By Matthew Loux, faculty member at American Military University
It is difficult to determine exactly how many cases of child sexual abuse occur in the U.S. because so many cases go unreported to authorities. The U.S. Department of Health and Human Services’ Children’s Bureau estimates that 9.2 percent of children who are victimized are sexually assaulted. Other staggering numbers include:
- 1 in 5 girls and 1 in 20 boys is a victim of child sexual abuse
- Over the course of one year, 16% of youth between 14 and 17 are sexually victimized
- Over the course of a lifetime, 28% of U.S. youth between 14 and 17 are sexually victimized
As a law enforcement officer, it is important to not only know such statistics, but to know best practices in handling these cases.
Initial Investigation Techniques
An officer responding to a call of an alleged sexual abuse of a minor may receive the information from parents, relatives, neighbors, medical staff, teachers, or other children associated with the child. It is imperative that the officer not make any assumptions whether the report is valid. Officers must remain impartial and collect all the facts to determine if a crime has indeed occurred.
When interacting with a child victim, it is important that you attempt to see the situation from the child’s perspective. Do not use elaborate, adult language that may confuse him or her. Talking to the child in a way he or she can easily understand may also help you build trust.
The New York State Coalition Against Sexual Assault (PDF) offers the following suggestions for the responding officer. Officers should:
- Attend to the victim
- Be careful not to stigmatize the victim
- Preserve evidence on victim (i.e. not taking a shower, nothing to drink, not brushing teeth, or removing any clothes)
- Secure and protect the crime scene
- Contact the local rape crisis center
- Apprehend the offender if present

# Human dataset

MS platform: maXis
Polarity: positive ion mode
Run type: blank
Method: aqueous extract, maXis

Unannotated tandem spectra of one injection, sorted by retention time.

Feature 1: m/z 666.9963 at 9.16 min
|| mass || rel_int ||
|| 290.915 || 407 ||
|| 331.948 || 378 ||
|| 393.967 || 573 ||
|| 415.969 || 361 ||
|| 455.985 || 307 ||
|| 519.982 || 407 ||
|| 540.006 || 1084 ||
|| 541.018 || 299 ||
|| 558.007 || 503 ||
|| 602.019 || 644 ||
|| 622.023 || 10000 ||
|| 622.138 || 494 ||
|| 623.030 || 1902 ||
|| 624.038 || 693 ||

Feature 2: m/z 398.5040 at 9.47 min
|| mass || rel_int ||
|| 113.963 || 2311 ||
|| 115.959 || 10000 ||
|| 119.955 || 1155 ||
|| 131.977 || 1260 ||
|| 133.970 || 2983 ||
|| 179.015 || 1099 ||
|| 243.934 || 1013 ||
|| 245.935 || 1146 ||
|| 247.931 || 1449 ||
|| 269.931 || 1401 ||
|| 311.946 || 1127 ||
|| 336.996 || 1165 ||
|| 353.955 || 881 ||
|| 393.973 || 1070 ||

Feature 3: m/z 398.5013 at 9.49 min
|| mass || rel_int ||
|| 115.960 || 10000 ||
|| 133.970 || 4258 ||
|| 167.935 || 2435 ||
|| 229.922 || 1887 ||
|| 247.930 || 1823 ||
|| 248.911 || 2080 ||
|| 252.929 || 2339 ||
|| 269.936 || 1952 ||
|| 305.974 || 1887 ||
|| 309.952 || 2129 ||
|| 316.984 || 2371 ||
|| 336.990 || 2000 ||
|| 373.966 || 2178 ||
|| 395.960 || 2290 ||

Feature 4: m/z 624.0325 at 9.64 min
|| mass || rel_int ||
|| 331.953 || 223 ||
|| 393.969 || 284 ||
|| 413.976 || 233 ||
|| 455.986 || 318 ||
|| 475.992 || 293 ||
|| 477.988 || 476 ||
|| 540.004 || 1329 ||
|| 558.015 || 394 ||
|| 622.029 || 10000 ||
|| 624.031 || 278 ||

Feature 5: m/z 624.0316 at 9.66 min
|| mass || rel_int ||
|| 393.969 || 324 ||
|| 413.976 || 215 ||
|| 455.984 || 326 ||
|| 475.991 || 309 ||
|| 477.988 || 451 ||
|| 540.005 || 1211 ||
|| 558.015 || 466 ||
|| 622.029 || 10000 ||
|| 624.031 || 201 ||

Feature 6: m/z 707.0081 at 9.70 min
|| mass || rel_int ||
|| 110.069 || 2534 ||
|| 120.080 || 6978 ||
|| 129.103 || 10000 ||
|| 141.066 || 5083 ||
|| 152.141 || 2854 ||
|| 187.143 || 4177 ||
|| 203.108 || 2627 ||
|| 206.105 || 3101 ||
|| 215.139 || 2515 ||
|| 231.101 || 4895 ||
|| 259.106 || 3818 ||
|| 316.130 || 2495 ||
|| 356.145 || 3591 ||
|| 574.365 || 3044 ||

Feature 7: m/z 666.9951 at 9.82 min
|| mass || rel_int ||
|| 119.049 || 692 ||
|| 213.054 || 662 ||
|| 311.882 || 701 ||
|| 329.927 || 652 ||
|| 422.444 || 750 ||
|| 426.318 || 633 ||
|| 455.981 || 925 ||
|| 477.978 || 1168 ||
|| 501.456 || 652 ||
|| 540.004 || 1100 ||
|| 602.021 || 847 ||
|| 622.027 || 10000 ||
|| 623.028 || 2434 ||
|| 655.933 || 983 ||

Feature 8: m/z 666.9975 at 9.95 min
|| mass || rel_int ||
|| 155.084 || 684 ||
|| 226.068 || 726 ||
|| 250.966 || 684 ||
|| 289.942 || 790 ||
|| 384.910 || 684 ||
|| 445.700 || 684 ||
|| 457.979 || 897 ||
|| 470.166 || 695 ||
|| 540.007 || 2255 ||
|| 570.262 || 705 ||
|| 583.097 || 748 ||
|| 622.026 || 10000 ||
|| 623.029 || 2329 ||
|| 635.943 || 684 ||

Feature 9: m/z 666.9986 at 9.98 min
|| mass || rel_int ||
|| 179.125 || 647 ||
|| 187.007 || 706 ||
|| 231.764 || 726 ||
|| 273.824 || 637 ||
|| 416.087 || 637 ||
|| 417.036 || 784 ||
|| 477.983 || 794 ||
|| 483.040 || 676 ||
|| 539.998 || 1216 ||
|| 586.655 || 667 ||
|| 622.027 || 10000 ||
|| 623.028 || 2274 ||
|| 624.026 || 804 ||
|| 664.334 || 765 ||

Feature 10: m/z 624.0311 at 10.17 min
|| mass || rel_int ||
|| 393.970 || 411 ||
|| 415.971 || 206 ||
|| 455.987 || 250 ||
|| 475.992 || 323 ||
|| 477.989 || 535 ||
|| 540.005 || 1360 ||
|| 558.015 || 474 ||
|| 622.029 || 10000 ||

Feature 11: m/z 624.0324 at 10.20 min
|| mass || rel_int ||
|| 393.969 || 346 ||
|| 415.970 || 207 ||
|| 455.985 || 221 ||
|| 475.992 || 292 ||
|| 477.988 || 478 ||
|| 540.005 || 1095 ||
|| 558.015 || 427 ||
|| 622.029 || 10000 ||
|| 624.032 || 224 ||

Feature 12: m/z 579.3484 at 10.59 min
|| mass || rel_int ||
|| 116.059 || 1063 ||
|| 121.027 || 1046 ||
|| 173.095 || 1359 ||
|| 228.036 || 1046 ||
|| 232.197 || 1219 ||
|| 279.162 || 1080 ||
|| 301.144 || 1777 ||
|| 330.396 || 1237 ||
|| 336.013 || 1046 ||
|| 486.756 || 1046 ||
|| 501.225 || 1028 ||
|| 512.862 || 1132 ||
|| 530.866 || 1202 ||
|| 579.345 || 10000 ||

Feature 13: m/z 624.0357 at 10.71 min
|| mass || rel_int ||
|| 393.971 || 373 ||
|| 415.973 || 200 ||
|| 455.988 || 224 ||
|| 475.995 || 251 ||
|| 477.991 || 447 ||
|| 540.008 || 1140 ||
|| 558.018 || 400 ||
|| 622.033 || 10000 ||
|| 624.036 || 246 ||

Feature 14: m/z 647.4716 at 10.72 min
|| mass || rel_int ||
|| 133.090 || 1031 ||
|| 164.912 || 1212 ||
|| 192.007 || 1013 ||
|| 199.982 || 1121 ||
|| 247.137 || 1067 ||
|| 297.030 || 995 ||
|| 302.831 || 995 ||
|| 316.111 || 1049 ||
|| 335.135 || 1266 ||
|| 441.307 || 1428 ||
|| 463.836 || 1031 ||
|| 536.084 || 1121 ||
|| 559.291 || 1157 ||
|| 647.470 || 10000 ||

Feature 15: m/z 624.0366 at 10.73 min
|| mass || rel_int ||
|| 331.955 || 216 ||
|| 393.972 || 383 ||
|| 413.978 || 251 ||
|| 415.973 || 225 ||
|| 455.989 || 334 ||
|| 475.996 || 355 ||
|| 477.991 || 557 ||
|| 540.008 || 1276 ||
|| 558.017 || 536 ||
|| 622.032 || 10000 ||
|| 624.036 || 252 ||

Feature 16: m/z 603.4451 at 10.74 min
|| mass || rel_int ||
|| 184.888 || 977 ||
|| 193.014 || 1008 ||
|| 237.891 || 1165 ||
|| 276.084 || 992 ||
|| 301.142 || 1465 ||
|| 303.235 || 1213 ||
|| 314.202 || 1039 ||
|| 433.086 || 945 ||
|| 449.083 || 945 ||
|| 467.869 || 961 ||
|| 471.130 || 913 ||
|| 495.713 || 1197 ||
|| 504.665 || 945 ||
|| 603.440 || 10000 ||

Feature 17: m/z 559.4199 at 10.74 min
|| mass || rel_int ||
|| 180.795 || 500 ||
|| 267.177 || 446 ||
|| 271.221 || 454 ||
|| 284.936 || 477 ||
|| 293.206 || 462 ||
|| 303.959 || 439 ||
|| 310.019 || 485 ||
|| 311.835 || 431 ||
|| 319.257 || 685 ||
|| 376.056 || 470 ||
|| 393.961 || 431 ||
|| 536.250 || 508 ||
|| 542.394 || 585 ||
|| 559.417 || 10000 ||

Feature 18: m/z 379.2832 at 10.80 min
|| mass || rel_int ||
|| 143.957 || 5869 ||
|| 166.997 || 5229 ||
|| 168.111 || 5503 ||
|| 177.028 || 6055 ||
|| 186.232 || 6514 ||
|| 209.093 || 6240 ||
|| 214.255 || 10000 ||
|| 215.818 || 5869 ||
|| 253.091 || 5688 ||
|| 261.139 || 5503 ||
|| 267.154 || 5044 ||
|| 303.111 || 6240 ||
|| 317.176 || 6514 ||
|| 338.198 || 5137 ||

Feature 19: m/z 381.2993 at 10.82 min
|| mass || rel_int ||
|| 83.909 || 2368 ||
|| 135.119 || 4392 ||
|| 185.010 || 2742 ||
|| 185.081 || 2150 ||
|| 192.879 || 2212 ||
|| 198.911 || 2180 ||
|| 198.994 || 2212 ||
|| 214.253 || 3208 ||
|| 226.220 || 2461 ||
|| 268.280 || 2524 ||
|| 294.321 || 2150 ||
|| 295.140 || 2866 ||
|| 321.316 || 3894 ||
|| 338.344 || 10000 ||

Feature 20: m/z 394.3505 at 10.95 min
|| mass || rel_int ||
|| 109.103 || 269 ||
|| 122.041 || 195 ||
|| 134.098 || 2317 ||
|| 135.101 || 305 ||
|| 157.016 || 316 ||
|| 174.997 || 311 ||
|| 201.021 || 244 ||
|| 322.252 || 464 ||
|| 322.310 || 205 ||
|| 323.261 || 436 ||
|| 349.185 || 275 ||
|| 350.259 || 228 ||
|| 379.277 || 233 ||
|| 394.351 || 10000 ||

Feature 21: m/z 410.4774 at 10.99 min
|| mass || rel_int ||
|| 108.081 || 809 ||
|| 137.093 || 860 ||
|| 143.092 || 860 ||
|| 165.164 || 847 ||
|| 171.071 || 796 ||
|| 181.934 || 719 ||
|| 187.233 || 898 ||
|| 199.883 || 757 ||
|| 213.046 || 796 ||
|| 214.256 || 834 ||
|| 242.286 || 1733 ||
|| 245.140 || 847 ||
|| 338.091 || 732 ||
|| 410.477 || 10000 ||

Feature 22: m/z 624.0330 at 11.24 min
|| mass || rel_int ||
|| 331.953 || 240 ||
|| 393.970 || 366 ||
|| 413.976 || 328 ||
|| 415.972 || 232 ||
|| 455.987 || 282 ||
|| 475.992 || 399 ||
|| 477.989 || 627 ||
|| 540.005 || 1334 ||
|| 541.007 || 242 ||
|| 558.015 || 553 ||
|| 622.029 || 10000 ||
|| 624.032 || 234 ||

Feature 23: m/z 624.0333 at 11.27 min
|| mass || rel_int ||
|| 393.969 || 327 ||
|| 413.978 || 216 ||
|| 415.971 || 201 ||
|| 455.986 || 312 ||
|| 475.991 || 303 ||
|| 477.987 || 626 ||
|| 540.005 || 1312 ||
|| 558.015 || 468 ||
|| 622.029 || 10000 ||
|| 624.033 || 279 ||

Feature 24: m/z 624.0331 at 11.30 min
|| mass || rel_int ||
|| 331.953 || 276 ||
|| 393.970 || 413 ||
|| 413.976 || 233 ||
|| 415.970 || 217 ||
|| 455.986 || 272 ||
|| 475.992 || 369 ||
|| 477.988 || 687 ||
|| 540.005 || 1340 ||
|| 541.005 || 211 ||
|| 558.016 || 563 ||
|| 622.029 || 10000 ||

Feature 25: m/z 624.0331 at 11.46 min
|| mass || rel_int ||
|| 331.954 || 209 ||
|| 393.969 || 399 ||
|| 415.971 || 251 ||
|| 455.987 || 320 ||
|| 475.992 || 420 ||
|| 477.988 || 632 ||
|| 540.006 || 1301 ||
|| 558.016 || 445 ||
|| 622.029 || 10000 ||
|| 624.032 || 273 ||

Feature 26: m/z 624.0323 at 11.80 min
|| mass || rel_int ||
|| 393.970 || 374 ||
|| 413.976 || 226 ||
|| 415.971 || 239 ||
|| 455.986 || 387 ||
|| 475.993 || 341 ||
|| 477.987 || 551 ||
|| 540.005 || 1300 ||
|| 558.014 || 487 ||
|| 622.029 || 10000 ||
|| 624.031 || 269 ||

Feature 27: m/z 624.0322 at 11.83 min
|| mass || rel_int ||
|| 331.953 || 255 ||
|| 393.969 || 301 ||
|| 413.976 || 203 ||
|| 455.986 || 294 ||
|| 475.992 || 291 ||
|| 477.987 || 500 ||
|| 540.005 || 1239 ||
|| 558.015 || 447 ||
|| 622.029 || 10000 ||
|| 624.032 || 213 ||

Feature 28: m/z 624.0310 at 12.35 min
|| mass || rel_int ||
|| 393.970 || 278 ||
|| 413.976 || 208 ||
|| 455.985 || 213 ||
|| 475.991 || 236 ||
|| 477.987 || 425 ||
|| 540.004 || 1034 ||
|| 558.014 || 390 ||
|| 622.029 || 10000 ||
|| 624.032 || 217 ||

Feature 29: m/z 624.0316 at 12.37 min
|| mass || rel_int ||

Officers should also:
- Ask if there is anyone else the victim would like to contact
- Assess any special needs of the victim, such as restoring mobility or the need for an interpreter
- Document the identity of anyone whom the victim may have told about the assault, or who may have seen or heard anything before, during, or after the assault
- Explain the local investigation process, what to expect, and who will be involved
- Be factual about the case and avoid making predictions or promises
Do not jump to the conclusion that the child must be rushed to the emergency room for a physical examination. First determine the type of act committed and the time period in which it occurred. In certain circumstances, it is imperative that officers act immediately to preserve the evidence and request trained medical personnel to help maintain not only the chain of custody, but the dignity of the child. Evidence at the scene such as clothing, bedding, or any other evidence should also be collected.
Items to look for and recover include:
- Ropes, twine, cordage
- Body tissues and/or body parts
- Descriptive photos and sketches
- Forensic evidence (hairs, fibers, soil, etc.)
- Victim’s or suspect’s body fluids or tissues (semen, blood, vaginal fluids, etc.)
- Tampons or sanitary napkins
- Latent fingerprints
- Items used in the assault (condom, lubricants, burglary tools, etc.)
- Other items related to the assault (clothing, bedding, facial or toiletry tissues, etc.)
It is important to interview the person who reported the incident to obtain information about the victim and the circumstances surrounding the reported incident. Do not be inflammatory towards the reporter. Remain neutral and use sound interview practices. The reporter is a critical witness so work to establish a rapport with this person to help reduce awkwardness and allow for an exchange of information. If your department allows it, record the interview because verbal nuances may be caught by the recorder that be missed during the interview.
The interview should seek to gather the following information:
- A detailed physical description of the offender including, clothing, tattoos, facial features, identifying marks, distinctive walk, odors, vehicle description, etc. Method of approach
- Method of control
- Amount/type of force/restraint of victim
- Victim resistance
- Sexual dysfunction
- Type and sequence of acts
- Offender verbal activity
- Offender attitudinal change
- Items taken
The first responder should notify the proper investigative unit to conduct the further investigation. The additional investigation includes interviewing additional witnesses, recovering more physical evidence, referring the child and parents to counseling, interviewing the subject(s), sending evidence such as DNA to the crime laboratory, and preparing court documents.
Overall, it is important for officers to remember the victims and the trauma they have experienced when investigating a case of child sexual assault. While officers must be thorough in their investigation, they must also be sensitive and caring toward the victim.
About the Author: Matt Loux has been in law enforcement for more than 20 years and has a background in fraud, criminal investigation, as well as hospital, school, and network security. Matt has researched and studied law enforcement and security best practices for the past 10 years.